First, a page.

4. *- Contact info: click on my name (blue-highlight link).

      Comment


        #4
        Originally posted by Colincbayley
        I predict that they will either go up, go down or stay the same!
        I predict all three. Though not at the same time.

        Peter

        Comment


          #5
          Originally posted by pcwilkins View Post
          I predict all three. Though not at the same time.
          Why not? Some can go up whilst others can do down.
          There is no real meaning in an "average" price anyway. It's only available so that dinner-party guests and journalists have a topic for conversation!
          Every house is unique, and no house is sold every single year such that one could track that house's rise/fall in price.
          JEFFREY SHAW, solicitor [and Topic Expert], Nether Edge Law*
          1. Public advice is believed accurate, but I accept no legal responsibility except to direct-paying private clients.
          2. Telephone advice: see http://www.landlordzone.co.uk/forums/showthread.php?t=34638.
          3. For paid advice about conveyancing/leaseholds/L&T, contact me* and become a private client.
          4. *- Contact info: click on my name (blue-highlight link).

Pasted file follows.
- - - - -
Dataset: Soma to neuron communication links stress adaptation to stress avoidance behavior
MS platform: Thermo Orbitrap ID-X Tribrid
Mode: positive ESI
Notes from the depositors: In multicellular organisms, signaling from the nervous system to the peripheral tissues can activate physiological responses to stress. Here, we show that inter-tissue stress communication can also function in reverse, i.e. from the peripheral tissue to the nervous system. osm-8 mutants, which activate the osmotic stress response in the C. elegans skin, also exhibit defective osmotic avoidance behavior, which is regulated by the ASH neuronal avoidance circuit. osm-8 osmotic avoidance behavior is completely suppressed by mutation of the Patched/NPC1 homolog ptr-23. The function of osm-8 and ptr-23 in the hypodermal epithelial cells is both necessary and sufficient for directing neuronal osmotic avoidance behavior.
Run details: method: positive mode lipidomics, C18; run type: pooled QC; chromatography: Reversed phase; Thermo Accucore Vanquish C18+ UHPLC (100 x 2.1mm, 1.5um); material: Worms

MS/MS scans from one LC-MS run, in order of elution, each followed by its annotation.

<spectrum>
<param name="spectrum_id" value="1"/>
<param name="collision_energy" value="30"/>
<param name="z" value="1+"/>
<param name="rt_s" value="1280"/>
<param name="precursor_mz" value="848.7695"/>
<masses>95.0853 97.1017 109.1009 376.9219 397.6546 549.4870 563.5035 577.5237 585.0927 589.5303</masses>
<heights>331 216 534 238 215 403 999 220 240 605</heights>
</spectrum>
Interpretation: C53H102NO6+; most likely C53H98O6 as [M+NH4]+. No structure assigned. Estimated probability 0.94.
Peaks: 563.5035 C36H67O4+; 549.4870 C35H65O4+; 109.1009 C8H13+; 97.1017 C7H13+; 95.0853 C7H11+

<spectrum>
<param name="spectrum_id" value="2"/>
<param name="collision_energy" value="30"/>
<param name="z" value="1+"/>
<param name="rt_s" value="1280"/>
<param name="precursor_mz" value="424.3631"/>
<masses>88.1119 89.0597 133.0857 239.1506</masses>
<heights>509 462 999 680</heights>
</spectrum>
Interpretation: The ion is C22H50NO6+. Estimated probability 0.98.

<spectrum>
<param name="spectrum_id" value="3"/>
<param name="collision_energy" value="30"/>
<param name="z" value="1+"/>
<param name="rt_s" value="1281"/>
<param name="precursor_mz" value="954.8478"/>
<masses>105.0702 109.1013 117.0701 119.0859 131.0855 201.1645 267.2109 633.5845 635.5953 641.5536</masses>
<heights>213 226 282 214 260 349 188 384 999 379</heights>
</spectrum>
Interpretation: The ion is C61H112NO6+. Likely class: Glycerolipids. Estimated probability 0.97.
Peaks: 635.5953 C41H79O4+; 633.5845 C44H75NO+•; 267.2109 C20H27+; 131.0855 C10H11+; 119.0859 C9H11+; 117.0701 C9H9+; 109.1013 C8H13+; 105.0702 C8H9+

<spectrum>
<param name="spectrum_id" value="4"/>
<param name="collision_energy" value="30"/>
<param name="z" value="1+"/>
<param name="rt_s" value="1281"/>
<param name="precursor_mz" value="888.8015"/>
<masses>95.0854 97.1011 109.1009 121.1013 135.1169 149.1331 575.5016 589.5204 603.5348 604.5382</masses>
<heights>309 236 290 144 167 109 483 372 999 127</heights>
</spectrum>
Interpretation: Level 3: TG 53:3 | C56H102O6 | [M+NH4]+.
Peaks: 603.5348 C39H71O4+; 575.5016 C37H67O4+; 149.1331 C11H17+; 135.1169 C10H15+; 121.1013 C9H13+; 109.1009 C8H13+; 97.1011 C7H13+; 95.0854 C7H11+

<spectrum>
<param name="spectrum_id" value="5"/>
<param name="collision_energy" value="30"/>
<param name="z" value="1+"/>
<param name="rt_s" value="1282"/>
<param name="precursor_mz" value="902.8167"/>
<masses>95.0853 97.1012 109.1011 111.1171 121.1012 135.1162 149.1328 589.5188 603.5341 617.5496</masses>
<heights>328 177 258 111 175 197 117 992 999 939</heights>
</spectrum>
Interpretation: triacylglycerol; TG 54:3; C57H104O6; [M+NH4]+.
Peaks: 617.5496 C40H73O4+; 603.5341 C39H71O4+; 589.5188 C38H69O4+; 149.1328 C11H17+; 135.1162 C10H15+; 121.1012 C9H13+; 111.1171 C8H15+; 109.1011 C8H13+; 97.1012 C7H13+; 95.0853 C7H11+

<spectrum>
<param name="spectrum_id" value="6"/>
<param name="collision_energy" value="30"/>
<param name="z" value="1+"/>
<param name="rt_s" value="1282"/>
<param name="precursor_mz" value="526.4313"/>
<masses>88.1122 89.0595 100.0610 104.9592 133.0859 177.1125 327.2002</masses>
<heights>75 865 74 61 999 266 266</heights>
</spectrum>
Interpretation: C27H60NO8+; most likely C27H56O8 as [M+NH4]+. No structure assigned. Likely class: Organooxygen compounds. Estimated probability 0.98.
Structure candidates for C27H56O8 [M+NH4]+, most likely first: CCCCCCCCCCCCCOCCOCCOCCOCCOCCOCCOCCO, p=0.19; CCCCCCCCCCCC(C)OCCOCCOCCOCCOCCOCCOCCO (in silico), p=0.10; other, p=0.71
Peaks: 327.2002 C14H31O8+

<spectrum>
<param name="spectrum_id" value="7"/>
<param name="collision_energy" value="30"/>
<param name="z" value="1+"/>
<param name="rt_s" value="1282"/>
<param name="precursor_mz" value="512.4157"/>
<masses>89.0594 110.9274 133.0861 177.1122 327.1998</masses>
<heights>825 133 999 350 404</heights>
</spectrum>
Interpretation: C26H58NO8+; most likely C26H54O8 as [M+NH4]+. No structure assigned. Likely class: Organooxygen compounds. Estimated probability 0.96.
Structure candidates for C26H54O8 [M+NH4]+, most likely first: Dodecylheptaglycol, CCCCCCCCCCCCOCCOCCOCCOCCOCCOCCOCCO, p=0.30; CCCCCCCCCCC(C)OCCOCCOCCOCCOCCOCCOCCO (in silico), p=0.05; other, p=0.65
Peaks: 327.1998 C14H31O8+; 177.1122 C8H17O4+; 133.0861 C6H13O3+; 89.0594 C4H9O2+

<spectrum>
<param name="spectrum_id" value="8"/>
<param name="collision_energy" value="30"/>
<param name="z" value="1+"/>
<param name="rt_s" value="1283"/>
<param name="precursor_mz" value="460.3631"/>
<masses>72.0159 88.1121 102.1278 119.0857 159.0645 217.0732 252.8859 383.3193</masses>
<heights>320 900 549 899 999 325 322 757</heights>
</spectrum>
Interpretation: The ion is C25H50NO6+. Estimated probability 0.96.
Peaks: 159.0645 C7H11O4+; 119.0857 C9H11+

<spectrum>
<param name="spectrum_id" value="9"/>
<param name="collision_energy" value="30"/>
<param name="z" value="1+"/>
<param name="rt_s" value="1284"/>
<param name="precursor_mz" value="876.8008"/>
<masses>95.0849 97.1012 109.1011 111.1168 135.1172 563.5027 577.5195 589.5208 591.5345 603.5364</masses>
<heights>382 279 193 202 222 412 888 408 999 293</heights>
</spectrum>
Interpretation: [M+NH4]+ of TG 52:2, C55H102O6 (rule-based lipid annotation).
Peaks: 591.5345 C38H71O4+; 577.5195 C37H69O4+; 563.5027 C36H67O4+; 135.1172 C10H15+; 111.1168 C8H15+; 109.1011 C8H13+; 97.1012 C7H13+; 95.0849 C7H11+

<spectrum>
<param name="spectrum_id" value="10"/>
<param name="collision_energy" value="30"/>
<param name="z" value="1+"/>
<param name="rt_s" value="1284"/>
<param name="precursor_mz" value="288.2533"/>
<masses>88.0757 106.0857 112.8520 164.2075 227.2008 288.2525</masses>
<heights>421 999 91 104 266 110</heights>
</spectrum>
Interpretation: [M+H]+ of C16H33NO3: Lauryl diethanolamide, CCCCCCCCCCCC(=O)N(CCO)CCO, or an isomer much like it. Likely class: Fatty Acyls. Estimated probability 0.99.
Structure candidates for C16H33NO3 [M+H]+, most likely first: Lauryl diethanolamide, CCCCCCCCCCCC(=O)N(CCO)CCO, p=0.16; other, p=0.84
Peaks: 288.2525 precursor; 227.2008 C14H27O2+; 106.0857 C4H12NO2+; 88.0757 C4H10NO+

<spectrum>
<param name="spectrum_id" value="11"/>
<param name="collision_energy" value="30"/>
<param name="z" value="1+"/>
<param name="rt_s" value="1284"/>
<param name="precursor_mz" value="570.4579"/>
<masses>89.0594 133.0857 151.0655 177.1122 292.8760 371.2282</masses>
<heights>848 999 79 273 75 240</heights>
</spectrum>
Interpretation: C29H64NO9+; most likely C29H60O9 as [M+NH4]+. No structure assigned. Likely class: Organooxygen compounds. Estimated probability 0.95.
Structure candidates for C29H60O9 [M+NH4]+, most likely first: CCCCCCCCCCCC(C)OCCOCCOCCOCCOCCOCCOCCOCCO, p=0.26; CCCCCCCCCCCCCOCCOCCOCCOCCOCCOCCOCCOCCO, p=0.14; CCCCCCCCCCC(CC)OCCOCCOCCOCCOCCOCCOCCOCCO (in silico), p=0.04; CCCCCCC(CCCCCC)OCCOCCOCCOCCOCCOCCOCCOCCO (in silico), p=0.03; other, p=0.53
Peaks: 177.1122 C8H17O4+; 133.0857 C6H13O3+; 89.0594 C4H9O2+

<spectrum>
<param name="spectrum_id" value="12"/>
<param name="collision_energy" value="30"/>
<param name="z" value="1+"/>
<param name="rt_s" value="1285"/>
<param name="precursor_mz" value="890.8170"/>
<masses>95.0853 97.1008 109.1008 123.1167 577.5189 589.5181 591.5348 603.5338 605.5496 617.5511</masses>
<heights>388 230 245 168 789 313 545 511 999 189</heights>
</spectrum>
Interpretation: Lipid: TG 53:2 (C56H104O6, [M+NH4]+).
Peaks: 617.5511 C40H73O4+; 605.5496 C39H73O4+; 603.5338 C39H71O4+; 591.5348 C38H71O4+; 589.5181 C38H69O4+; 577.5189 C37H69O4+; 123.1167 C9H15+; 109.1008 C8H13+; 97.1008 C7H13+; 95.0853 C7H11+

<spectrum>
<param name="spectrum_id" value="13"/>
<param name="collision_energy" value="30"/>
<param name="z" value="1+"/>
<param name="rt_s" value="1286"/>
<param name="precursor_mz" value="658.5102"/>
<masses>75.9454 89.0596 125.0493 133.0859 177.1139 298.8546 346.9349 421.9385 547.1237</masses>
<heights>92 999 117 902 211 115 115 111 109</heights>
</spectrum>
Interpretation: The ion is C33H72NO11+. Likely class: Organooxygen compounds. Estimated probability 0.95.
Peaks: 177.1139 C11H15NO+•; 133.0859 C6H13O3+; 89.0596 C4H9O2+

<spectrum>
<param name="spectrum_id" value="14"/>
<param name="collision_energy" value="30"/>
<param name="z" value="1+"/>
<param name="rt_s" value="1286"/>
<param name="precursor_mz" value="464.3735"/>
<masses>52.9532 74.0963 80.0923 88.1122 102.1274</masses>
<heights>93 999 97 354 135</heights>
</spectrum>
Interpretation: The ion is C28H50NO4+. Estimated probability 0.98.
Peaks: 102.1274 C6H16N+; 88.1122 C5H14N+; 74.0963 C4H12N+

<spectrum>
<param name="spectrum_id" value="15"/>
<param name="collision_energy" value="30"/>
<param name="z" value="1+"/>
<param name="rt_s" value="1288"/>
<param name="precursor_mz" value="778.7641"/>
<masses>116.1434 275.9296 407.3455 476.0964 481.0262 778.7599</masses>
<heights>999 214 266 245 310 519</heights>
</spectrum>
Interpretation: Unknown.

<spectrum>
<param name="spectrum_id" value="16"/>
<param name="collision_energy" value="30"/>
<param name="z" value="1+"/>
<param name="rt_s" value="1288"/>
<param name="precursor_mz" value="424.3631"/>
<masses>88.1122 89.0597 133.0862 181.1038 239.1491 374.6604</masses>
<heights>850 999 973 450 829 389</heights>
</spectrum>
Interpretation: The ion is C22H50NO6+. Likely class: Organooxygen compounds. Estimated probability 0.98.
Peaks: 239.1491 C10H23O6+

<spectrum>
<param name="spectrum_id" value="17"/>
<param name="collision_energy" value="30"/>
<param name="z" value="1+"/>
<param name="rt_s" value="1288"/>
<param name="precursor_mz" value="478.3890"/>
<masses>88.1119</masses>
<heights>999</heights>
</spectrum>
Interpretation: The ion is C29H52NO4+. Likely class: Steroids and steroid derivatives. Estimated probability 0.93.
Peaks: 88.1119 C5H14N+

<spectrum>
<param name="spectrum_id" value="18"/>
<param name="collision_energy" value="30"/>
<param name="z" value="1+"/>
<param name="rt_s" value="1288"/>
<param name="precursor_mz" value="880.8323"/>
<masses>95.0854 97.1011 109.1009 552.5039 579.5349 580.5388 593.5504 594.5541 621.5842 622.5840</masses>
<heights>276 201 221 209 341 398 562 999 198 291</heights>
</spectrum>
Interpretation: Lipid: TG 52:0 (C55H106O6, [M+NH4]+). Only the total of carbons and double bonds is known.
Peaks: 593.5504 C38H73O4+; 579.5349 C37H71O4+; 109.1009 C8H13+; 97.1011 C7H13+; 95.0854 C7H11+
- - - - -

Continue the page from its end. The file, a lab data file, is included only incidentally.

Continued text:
Comment


            #6
            If buying make sure it has already gone down
            If selling making make sure it has already gone up
            If not buying or selling why would you care ?
            A pessimist sees the difficulty in every opportunity; an optimist sees the opportunity in every difficulty.
            W.Churchill

            Comment


              #7
              Originally posted by jeffrey View Post
              Why not?
              Hey, I didn't say it was a rational prediction.

              Peter

              Comment


                #8
                I think prices will come down over the next few years however certain areas will hold there value better. The older properties in portfolios should be fine its just the ones bought in the last few years are at most risk especially in the cities outside London, Manchester comes straight to mind.

                Comment


                  #9
                  I predict that people spend too much time trying to second guess the market.